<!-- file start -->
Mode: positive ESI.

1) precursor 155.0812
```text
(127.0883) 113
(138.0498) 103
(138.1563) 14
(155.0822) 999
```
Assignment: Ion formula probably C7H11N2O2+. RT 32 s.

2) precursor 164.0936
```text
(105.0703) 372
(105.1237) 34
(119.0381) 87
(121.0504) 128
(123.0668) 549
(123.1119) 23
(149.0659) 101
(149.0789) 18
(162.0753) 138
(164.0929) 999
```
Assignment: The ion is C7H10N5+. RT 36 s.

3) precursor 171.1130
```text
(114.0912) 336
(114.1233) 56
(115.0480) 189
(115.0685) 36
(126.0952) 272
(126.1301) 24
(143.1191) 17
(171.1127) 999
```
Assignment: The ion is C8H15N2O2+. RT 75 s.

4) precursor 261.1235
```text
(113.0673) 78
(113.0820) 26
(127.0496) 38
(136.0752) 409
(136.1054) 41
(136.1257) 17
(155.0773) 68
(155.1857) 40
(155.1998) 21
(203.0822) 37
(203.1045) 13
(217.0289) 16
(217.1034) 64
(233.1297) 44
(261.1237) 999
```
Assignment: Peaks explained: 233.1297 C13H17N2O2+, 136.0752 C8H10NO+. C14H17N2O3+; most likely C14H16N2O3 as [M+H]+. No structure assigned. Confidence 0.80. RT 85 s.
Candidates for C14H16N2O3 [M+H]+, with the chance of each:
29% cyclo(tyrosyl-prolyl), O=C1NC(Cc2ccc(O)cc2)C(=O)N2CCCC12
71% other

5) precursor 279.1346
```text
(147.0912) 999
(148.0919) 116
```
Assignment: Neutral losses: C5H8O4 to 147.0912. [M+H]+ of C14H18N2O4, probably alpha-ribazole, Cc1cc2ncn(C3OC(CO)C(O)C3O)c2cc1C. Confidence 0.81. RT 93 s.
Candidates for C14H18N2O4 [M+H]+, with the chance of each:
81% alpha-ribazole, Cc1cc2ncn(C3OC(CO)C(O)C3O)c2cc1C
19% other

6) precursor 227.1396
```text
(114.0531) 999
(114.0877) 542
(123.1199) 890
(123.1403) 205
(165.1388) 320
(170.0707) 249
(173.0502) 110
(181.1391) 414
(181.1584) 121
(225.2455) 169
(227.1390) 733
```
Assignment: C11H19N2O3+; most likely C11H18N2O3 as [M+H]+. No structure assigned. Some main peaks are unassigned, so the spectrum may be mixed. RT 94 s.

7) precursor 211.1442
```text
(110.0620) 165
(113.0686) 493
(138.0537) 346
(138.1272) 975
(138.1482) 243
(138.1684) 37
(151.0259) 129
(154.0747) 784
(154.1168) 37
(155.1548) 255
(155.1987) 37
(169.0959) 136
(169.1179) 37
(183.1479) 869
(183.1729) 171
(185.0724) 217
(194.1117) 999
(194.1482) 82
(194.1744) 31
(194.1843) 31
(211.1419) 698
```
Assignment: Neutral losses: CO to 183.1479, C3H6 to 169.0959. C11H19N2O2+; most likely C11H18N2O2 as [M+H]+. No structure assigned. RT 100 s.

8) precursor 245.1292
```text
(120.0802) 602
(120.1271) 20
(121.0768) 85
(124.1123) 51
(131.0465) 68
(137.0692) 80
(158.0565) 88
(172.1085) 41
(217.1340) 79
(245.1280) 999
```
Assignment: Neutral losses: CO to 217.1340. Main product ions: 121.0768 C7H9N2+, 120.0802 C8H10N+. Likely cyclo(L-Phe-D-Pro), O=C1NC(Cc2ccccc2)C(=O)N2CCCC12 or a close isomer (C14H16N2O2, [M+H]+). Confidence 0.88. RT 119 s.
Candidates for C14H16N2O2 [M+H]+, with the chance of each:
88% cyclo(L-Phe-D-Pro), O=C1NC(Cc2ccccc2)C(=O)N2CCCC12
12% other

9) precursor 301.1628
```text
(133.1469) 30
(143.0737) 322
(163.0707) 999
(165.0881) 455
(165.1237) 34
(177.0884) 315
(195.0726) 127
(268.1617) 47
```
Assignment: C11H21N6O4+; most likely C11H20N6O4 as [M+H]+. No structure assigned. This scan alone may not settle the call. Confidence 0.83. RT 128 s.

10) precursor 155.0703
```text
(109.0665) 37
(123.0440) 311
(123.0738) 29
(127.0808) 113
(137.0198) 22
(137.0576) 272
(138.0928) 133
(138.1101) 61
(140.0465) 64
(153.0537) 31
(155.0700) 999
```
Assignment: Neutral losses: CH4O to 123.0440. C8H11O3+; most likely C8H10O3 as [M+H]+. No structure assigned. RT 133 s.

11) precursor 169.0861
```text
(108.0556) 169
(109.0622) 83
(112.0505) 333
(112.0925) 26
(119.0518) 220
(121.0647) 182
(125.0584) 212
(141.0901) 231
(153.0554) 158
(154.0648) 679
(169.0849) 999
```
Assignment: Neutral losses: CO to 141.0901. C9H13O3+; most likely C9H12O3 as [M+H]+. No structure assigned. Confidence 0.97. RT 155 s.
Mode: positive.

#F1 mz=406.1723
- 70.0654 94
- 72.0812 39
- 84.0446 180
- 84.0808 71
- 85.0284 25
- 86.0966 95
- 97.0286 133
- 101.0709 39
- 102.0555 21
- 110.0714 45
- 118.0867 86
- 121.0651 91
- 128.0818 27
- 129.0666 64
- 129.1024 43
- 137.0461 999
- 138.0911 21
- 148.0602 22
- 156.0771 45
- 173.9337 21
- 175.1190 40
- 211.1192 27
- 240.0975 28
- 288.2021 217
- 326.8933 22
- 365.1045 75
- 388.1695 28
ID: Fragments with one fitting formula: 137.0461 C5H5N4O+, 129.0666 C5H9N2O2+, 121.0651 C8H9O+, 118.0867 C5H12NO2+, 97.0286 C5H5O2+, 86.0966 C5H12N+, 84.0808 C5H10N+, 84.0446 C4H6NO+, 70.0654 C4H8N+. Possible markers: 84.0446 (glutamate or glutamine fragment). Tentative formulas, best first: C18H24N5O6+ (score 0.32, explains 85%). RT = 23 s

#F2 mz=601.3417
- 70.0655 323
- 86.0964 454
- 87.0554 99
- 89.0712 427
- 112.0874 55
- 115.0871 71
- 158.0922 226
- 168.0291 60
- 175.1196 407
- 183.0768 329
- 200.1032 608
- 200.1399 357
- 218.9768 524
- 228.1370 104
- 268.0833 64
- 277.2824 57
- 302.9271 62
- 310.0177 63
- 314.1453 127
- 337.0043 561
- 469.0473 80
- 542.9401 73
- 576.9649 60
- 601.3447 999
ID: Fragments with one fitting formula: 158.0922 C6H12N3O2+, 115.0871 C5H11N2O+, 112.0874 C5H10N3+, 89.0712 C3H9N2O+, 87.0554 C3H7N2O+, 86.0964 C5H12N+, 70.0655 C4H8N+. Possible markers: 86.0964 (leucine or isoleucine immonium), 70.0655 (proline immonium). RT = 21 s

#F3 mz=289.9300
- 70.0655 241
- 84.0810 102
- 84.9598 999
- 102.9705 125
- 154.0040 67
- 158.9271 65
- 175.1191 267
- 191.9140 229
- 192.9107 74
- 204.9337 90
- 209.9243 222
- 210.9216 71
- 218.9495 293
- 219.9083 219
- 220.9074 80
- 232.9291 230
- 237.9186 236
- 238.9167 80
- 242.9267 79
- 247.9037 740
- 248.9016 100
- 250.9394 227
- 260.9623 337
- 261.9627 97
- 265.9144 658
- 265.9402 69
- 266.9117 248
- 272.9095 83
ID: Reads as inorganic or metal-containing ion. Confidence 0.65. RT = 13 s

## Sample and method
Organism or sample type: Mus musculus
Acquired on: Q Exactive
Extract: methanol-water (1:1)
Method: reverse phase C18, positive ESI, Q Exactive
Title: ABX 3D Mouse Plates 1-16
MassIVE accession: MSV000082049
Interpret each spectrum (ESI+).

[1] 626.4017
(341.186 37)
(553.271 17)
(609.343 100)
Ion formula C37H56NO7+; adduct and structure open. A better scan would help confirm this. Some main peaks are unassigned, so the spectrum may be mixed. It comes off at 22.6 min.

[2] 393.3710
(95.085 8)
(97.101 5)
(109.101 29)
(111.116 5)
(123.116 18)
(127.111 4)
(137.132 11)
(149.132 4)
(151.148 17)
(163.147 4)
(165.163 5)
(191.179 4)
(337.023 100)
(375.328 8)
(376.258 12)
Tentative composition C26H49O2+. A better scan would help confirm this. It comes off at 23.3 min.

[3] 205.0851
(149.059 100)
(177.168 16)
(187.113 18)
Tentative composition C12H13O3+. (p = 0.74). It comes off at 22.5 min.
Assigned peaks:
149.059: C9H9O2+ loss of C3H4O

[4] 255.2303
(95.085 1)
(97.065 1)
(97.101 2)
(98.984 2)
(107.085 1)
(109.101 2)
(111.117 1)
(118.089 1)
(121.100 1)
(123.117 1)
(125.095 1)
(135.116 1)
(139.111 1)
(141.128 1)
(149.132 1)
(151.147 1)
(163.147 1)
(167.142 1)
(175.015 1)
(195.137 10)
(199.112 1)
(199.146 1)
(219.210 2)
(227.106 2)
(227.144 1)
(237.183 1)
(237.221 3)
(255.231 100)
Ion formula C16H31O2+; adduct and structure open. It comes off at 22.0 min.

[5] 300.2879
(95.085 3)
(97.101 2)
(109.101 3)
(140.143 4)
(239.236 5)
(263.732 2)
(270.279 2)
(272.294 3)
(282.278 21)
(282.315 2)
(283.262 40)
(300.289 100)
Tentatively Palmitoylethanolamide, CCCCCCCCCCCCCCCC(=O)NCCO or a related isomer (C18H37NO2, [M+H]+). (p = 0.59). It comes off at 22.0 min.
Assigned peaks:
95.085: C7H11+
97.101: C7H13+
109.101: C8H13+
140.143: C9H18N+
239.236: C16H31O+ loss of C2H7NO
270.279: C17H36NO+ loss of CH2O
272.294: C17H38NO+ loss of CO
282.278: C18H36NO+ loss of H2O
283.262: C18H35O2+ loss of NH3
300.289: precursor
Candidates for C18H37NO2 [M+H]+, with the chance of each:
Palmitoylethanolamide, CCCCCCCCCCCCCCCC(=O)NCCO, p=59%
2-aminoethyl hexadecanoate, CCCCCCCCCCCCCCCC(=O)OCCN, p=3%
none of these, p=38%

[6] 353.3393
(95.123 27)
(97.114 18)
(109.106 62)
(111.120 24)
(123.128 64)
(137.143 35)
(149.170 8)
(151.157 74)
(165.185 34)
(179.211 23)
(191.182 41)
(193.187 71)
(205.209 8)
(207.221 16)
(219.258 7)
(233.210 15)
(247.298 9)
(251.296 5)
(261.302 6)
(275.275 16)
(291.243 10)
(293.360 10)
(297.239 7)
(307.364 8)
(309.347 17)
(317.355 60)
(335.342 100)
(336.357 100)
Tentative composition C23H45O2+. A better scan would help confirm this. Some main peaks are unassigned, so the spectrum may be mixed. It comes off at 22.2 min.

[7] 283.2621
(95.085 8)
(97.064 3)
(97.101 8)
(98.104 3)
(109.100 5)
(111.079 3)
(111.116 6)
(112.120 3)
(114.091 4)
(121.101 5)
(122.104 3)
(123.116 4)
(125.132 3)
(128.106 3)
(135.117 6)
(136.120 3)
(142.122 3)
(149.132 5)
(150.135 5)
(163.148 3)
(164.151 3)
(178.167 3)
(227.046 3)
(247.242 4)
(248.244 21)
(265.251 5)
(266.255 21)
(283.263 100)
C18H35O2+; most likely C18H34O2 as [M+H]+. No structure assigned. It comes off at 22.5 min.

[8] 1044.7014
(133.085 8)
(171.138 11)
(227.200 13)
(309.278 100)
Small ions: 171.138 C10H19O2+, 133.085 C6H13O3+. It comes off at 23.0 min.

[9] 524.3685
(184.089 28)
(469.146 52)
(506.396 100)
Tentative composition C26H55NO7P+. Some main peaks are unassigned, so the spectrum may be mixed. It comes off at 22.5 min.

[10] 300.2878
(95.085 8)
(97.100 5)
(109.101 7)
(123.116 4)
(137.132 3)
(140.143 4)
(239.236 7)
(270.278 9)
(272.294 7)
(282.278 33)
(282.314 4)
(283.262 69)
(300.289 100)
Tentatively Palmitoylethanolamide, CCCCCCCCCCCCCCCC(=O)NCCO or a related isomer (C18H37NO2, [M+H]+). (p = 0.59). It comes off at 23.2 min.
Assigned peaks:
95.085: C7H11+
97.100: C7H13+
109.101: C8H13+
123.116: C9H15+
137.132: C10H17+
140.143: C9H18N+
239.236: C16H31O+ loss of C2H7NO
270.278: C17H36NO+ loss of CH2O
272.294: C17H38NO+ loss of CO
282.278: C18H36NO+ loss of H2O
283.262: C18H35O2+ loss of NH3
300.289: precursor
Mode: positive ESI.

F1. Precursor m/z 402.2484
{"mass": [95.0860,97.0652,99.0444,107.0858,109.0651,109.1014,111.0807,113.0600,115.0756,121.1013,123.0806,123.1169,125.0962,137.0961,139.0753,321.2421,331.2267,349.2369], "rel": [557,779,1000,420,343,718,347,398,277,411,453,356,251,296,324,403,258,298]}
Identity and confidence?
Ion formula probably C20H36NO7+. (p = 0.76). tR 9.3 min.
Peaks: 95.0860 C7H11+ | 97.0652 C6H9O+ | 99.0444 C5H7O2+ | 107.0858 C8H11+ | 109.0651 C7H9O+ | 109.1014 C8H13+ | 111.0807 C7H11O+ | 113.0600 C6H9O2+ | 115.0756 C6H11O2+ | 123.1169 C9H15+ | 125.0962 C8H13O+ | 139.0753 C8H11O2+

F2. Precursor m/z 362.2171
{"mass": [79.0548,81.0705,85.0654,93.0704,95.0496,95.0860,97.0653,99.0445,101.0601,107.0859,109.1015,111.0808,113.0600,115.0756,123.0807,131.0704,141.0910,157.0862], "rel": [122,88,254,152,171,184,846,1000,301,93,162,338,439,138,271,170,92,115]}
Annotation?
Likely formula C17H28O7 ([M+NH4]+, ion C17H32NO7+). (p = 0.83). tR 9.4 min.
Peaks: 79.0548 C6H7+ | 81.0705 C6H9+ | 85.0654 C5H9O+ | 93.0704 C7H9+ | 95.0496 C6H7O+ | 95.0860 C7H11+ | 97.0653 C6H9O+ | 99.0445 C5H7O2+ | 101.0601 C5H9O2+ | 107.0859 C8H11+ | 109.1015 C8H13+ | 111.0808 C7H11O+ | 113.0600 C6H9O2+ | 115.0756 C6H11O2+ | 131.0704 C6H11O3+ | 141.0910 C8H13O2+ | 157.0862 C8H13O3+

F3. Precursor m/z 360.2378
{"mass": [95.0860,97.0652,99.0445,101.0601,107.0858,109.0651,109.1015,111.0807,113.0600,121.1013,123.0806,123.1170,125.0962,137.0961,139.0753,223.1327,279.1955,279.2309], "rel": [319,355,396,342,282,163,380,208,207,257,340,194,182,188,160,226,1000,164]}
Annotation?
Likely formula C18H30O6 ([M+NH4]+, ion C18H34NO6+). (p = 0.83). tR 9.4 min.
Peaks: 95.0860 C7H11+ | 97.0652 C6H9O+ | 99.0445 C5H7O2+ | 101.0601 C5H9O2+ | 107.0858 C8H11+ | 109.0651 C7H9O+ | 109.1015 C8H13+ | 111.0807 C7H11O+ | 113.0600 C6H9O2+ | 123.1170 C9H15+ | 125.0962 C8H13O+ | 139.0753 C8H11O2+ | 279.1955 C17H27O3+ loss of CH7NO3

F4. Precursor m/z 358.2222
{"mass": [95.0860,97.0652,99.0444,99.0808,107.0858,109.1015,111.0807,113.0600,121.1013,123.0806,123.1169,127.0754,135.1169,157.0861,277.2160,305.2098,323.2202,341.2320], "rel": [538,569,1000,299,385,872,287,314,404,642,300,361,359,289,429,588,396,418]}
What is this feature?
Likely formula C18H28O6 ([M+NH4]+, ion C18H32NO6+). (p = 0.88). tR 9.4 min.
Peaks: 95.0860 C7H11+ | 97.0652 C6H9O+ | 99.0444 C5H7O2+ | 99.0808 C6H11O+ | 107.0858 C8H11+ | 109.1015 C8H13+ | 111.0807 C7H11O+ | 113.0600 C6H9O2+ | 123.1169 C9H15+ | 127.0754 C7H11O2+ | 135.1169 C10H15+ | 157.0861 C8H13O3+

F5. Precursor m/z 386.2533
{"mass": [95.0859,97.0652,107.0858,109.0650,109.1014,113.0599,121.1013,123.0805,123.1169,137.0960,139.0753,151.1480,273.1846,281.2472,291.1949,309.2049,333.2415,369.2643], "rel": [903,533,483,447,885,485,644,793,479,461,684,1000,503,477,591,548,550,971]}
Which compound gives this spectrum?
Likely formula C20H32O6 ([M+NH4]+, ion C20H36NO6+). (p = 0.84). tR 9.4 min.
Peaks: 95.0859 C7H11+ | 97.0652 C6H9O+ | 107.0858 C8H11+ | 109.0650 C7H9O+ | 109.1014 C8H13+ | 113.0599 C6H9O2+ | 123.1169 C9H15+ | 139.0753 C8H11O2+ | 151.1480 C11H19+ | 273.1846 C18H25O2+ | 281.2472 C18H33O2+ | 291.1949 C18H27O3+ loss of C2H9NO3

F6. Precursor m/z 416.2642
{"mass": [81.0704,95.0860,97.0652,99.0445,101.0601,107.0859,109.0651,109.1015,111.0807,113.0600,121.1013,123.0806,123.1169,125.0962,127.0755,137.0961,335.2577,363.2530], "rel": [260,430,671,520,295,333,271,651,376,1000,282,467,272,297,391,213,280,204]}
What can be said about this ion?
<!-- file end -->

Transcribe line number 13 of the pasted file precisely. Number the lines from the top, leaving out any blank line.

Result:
(105.1237) 34